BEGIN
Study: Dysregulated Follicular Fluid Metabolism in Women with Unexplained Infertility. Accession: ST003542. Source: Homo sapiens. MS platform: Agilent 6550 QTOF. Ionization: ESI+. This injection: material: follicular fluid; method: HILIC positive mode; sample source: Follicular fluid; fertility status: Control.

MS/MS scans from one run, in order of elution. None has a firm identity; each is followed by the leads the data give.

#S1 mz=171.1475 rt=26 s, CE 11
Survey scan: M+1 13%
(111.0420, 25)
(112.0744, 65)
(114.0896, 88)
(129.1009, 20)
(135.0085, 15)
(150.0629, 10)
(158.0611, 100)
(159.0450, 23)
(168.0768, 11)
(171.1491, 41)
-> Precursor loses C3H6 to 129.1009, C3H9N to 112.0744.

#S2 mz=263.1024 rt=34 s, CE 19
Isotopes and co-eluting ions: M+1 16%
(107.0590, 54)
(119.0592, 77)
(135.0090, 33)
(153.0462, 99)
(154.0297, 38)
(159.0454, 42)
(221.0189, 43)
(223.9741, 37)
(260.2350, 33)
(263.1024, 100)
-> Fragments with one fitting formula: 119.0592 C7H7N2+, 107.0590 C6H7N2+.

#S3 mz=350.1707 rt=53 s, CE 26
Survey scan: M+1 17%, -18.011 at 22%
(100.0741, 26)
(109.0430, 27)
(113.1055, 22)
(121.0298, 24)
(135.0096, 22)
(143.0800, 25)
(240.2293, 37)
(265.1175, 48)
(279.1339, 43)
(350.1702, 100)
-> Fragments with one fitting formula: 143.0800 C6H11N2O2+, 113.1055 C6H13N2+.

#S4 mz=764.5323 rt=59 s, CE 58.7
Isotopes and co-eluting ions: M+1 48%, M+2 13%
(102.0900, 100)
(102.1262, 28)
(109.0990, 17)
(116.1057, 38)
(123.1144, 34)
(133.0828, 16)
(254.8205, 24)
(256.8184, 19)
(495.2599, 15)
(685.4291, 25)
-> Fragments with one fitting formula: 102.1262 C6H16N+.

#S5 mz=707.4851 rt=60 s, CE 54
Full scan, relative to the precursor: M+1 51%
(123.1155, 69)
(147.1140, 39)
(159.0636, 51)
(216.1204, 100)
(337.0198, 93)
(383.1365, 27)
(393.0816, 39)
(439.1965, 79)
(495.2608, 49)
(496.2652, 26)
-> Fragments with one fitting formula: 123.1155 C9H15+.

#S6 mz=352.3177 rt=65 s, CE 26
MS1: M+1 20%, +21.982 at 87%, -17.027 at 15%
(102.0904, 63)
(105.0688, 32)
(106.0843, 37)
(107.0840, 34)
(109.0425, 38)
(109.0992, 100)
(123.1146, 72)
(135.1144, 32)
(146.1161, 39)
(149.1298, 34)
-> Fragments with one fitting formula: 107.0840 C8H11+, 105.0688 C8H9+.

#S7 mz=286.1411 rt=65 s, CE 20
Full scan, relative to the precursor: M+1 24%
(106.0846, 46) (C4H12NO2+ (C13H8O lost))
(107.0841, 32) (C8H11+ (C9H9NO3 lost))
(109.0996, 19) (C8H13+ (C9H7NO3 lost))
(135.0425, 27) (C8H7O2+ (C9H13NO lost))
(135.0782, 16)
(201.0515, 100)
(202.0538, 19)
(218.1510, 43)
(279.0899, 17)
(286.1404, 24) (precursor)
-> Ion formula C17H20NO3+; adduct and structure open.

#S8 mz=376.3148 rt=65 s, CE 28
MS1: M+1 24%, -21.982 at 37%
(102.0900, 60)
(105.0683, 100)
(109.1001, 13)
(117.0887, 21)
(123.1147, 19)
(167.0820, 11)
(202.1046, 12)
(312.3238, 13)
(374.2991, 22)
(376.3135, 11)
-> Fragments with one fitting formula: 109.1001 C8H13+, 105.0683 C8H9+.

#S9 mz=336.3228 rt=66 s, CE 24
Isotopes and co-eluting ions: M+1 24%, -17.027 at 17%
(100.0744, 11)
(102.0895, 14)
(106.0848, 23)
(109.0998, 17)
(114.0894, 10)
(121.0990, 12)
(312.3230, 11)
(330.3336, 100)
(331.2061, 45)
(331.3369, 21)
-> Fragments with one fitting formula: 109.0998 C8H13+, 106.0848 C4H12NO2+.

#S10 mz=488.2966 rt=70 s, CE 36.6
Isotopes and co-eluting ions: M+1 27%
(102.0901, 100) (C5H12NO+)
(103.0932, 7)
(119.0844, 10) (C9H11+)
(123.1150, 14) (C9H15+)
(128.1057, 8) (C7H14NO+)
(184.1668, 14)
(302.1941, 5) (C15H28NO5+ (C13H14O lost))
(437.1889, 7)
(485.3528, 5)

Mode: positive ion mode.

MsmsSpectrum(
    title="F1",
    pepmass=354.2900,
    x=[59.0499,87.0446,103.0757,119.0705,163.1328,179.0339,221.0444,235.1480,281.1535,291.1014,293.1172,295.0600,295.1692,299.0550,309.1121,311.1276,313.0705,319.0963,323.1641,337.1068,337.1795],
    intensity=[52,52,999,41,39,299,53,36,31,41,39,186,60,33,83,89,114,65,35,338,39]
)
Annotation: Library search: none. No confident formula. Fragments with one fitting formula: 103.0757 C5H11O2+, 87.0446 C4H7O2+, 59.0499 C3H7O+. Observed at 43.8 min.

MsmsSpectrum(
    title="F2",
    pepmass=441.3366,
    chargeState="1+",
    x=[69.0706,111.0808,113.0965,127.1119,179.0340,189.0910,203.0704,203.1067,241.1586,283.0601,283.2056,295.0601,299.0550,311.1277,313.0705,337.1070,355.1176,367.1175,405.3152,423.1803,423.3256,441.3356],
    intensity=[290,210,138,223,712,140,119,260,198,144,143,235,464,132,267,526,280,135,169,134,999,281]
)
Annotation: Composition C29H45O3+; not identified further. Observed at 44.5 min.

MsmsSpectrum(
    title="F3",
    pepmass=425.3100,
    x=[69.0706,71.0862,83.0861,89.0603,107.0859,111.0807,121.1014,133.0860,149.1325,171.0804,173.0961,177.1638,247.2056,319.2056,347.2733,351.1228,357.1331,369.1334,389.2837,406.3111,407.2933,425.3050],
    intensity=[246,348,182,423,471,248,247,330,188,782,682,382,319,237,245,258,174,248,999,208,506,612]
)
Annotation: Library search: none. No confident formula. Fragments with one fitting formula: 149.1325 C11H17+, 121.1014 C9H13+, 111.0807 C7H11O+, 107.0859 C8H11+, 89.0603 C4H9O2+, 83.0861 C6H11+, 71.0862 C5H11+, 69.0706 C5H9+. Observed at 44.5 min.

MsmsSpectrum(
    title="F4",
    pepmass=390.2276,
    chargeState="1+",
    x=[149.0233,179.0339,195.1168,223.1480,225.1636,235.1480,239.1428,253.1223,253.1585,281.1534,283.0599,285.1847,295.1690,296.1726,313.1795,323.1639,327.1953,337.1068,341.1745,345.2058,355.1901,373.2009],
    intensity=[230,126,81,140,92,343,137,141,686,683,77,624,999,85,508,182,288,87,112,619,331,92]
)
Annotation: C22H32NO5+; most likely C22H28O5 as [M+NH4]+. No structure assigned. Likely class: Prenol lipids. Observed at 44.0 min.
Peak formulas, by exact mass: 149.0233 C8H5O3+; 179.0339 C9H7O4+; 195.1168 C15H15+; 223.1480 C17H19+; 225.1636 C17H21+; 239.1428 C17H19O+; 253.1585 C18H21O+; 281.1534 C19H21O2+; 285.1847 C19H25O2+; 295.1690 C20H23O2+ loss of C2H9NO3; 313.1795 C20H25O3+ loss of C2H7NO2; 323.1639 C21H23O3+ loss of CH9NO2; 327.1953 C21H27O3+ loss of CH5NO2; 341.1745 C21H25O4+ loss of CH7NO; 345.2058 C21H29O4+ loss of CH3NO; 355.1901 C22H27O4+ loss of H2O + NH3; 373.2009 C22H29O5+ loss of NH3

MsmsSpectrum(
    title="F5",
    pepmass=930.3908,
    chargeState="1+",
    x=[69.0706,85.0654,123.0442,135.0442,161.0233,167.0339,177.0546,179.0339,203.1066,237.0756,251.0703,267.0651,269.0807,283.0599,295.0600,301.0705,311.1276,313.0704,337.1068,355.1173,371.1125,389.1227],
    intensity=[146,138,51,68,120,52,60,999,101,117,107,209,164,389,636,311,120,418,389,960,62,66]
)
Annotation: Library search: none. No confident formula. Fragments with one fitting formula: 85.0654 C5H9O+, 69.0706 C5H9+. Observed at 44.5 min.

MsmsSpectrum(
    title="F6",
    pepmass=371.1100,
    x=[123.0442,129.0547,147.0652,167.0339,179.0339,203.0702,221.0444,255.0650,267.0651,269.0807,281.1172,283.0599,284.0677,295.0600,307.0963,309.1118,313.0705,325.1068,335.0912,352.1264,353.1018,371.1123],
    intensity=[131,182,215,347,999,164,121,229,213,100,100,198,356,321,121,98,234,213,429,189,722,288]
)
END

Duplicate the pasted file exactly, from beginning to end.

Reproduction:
Study: Dysregulated Follicular Fluid Metabolism in Women with Unexplained Infertility. Accession: ST003542. Source: Homo sapiens. MS platform: Agilent 6550 QTOF. Ionization: ESI+. This injection: material: follicular fluid; method: HILIC positive mode; sample source: Follicular fluid; fertility status: Control.

MS/MS scans from one run, in order of elution. None has a firm identity; each is followed by the leads the data give.

#S1 mz=171.1475 rt=26 s, CE 11
Survey scan: M+1 13%
(111.0420, 25)
(112.0744, 65)
(114.0896, 88)
(129.1009, 20)
(135.0085, 15)
(150.0629, 10)
(158.0611, 100)
(159.0450, 23)
(168.0768, 11)
(171.1491, 41)
-> Precursor loses C3H6 to 129.1009, C3H9N to 112.0744.

#S2 mz=263.1024 rt=34 s, CE 19
Isotopes and co-eluting ions: M+1 16%
(107.0590, 54)
(119.0592, 77)
(135.0090, 33)
(153.0462, 99)
(154.0297, 38)
(159.0454, 42)
(221.0189, 43)
(223.9741, 37)
(260.2350, 33)
(263.1024, 100)
-> Fragments with one fitting formula: 119.0592 C7H7N2+, 107.0590 C6H7N2+.

#S3 mz=350.1707 rt=53 s, CE 26
Survey scan: M+1 17%, -18.011 at 22%
(100.0741, 26)
(109.0430, 27)
(113.1055, 22)
(121.0298, 24)
(135.0096, 22)
(143.0800, 25)
(240.2293, 37)
(265.1175, 48)
(279.1339, 43)
(350.1702, 100)
-> Fragments with one fitting formula: 143.0800 C6H11N2O2+, 113.1055 C6H13N2+.

#S4 mz=764.5323 rt=59 s, CE 58.7
Isotopes and co-eluting ions: M+1 48%, M+2 13%
(102.0900, 100)
(102.1262, 28)
(109.0990, 17)
(116.1057, 38)
(123.1144, 34)
(133.0828, 16)
(254.8205, 24)
(256.8184, 19)
(495.2599, 15)
(685.4291, 25)
-> Fragments with one fitting formula: 102.1262 C6H16N+.

#S5 mz=707.4851 rt=60 s, CE 54
Full scan, relative to the precursor: M+1 51%
(123.1155, 69)
(147.1140, 39)
(159.0636, 51)
(216.1204, 100)
(337.0198, 93)
(383.1365, 27)
(393.0816, 39)
(439.1965, 79)
(495.2608, 49)
(496.2652, 26)
-> Fragments with one fitting formula: 123.1155 C9H15+.

#S6 mz=352.3177 rt=65 s, CE 26
MS1: M+1 20%, +21.982 at 87%, -17.027 at 15%
(102.0904, 63)
(105.0688, 32)
(106.0843, 37)
(107.0840, 34)
(109.0425, 38)
(109.0992, 100)
(123.1146, 72)
(135.1144, 32)
(146.1161, 39)
(149.1298, 34)
-> Fragments with one fitting formula: 107.0840 C8H11+, 105.0688 C8H9+.

#S7 mz=286.1411 rt=65 s, CE 20
Full scan, relative to the precursor: M+1 24%
(106.0846, 46) (C4H12NO2+ (C13H8O lost))
(107.0841, 32) (C8H11+ (C9H9NO3 lost))
(109.0996, 19) (C8H13+ (C9H7NO3 lost))
(135.0425, 27) (C8H7O2+ (C9H13NO lost))
(135.0782, 16)
(201.0515, 100)
(202.0538, 19)
(218.1510, 43)
(279.0899, 17)
(286.1404, 24) (precursor)
-> Ion formula C17H20NO3+; adduct and structure open.

#S8 mz=376.3148 rt=65 s, CE 28
MS1: M+1 24%, -21.982 at 37%
(102.0900, 60)
(105.0683, 100)
(109.1001, 13)
(117.0887, 21)
(123.1147, 19)
(167.0820, 11)
(202.1046, 12)
(312.3238, 13)
(374.2991, 22)
(376.3135, 11)
-> Fragments with one fitting formula: 109.1001 C8H13+, 105.0683 C8H9+.

#S9 mz=336.3228 rt=66 s, CE 24
Isotopes and co-eluting ions: M+1 24%, -17.027 at 17%
(100.0744, 11)
(102.0895, 14)
(106.0848, 23)
(109.0998, 17)
(114.0894, 10)
(121.0990, 12)
(312.3230, 11)
(330.3336, 100)
(331.2061, 45)
(331.3369, 21)
-> Fragments with one fitting formula: 109.0998 C8H13+, 106.0848 C4H12NO2+.

#S10 mz=488.2966 rt=70 s, CE 36.6
Isotopes and co-eluting ions: M+1 27%
(102.0901, 100) (C5H12NO+)
(103.0932, 7)
(119.0844, 10) (C9H11+)
(123.1150, 14) (C9H15+)
(128.1057, 8) (C7H14NO+)
(184.1668, 14)
(302.1941, 5) (C15H28NO5+ (C13H14O lost))
(437.1889, 7)
(485.3528, 5)

Mode: positive ion mode.

MsmsSpectrum(
    title="F1",
    pepmass=354.2900,
    x=[59.0499,87.0446,103.0757,119.0705,163.1328,179.0339,221.0444,235.1480,281.1535,291.1014,293.1172,295.0600,295.1692,299.0550,309.1121,311.1276,313.0705,319.0963,323.1641,337.1068,337.1795],
    intensity=[52,52,999,41,39,299,53,36,31,41,39,186,60,33,83,89,114,65,35,338,39]
)
Annotation: Library search: none. No confident formula. Fragments with one fitting formula: 103.0757 C5H11O2+, 87.0446 C4H7O2+, 59.0499 C3H7O+. Observed at 43.8 min.

MsmsSpectrum(
    title="F2",
    pepmass=441.3366,
    chargeState="1+",
    x=[69.0706,111.0808,113.0965,127.1119,179.0340,189.0910,203.0704,203.1067,241.1586,283.0601,283.2056,295.0601,299.0550,311.1277,313.0705,337.1070,355.1176,367.1175,405.3152,423.1803,423.3256,441.3356],
    intensity=[290,210,138,223,712,140,119,260,198,144,143,235,464,132,267,526,280,135,169,134,999,281]
)
Annotation: Composition C29H45O3+; not identified further. Observed at 44.5 min.

MsmsSpectrum(
    title="F3",
    pepmass=425.3100,
    x=[69.0706,71.0862,83.0861,89.0603,107.0859,111.0807,121.1014,133.0860,149.1325,171.0804,173.0961,177.1638,247.2056,319.2056,347.2733,351.1228,357.1331,369.1334,389.2837,406.3111,407.2933,425.3050],
    intensity=[246,348,182,423,471,248,247,330,188,782,682,382,319,237,245,258,174,248,999,208,506,612]
)
Annotation: Library search: none. No confident formula. Fragments with one fitting formula: 149.1325 C11H17+, 121.1014 C9H13+, 111.0807 C7H11O+, 107.0859 C8H11+, 89.0603 C4H9O2+, 83.0861 C6H11+, 71.0862 C5H11+, 69.0706 C5H9+. Observed at 44.5 min.

MsmsSpectrum(
    title="F4",
    pepmass=390.2276,
    chargeState="1+",
    x=[149.0233,179.0339,195.1168,223.1480,225.1636,235.1480,239.1428,253.1223,253.1585,281.1534,283.0599,285.1847,295.1690,296.1726,313.1795,323.1639,327.1953,337.1068,341.1745,345.2058,355.1901,373.2009],
    intensity=[230,126,81,140,92,343,137,141,686,683,77,624,999,85,508,182,288,87,112,619,331,92]
)
Annotation: C22H32NO5+; most likely C22H28O5 as [M+NH4]+. No structure assigned. Likely class: Prenol lipids. Observed at 44.0 min.
Peak formulas, by exact mass: 149.0233 C8H5O3+; 179.0339 C9H7O4+; 195.1168 C15H15+; 223.1480 C17H19+; 225.1636 C17H21+; 239.1428 C17H19O+; 253.1585 C18H21O+; 281.1534 C19H21O2+; 285.1847 C19H25O2+; 295.1690 C20H23O2+ loss of C2H9NO3; 313.1795 C20H25O3+ loss of C2H7NO2; 323.1639 C21H23O3+ loss of CH9NO2; 327.1953 C21H27O3+ loss of CH5NO2; 341.1745 C21H25O4+ loss of CH7NO; 345.2058 C21H29O4+ loss of CH3NO; 355.1901 C22H27O4+ loss of H2O + NH3; 373.2009 C22H29O5+ loss of NH3

MsmsSpectrum(
    title="F5",
    pepmass=930.3908,
    chargeState="1+",
    x=[69.0706,85.0654,123.0442,135.0442,161.0233,167.0339,177.0546,179.0339,203.1066,237.0756,251.0703,267.0651,269.0807,283.0599,295.0600,301.0705,311.1276,313.0704,337.1068,355.1173,371.1125,389.1227],
    intensity=[146,138,51,68,120,52,60,999,101,117,107,209,164,389,636,311,120,418,389,960,62,66]
)
Annotation: Library search: none. No confident formula. Fragments with one fitting formula: 85.0654 C5H9O+, 69.0706 C5H9+. Observed at 44.5 min.

MsmsSpectrum(
    title="F6",
    pepmass=371.1100,
    x=[123.0442,129.0547,147.0652,167.0339,179.0339,203.0702,221.0444,255.0650,267.0651,269.0807,281.1172,283.0599,284.0677,295.0600,307.0963,309.1118,313.0705,325.1068,335.0912,352.1264,353.1018,371.1123],
    intensity=[131,182,215,347,999,164,121,229,213,100,100,198,356,321,121,98,234,213,429,189,722,288]
)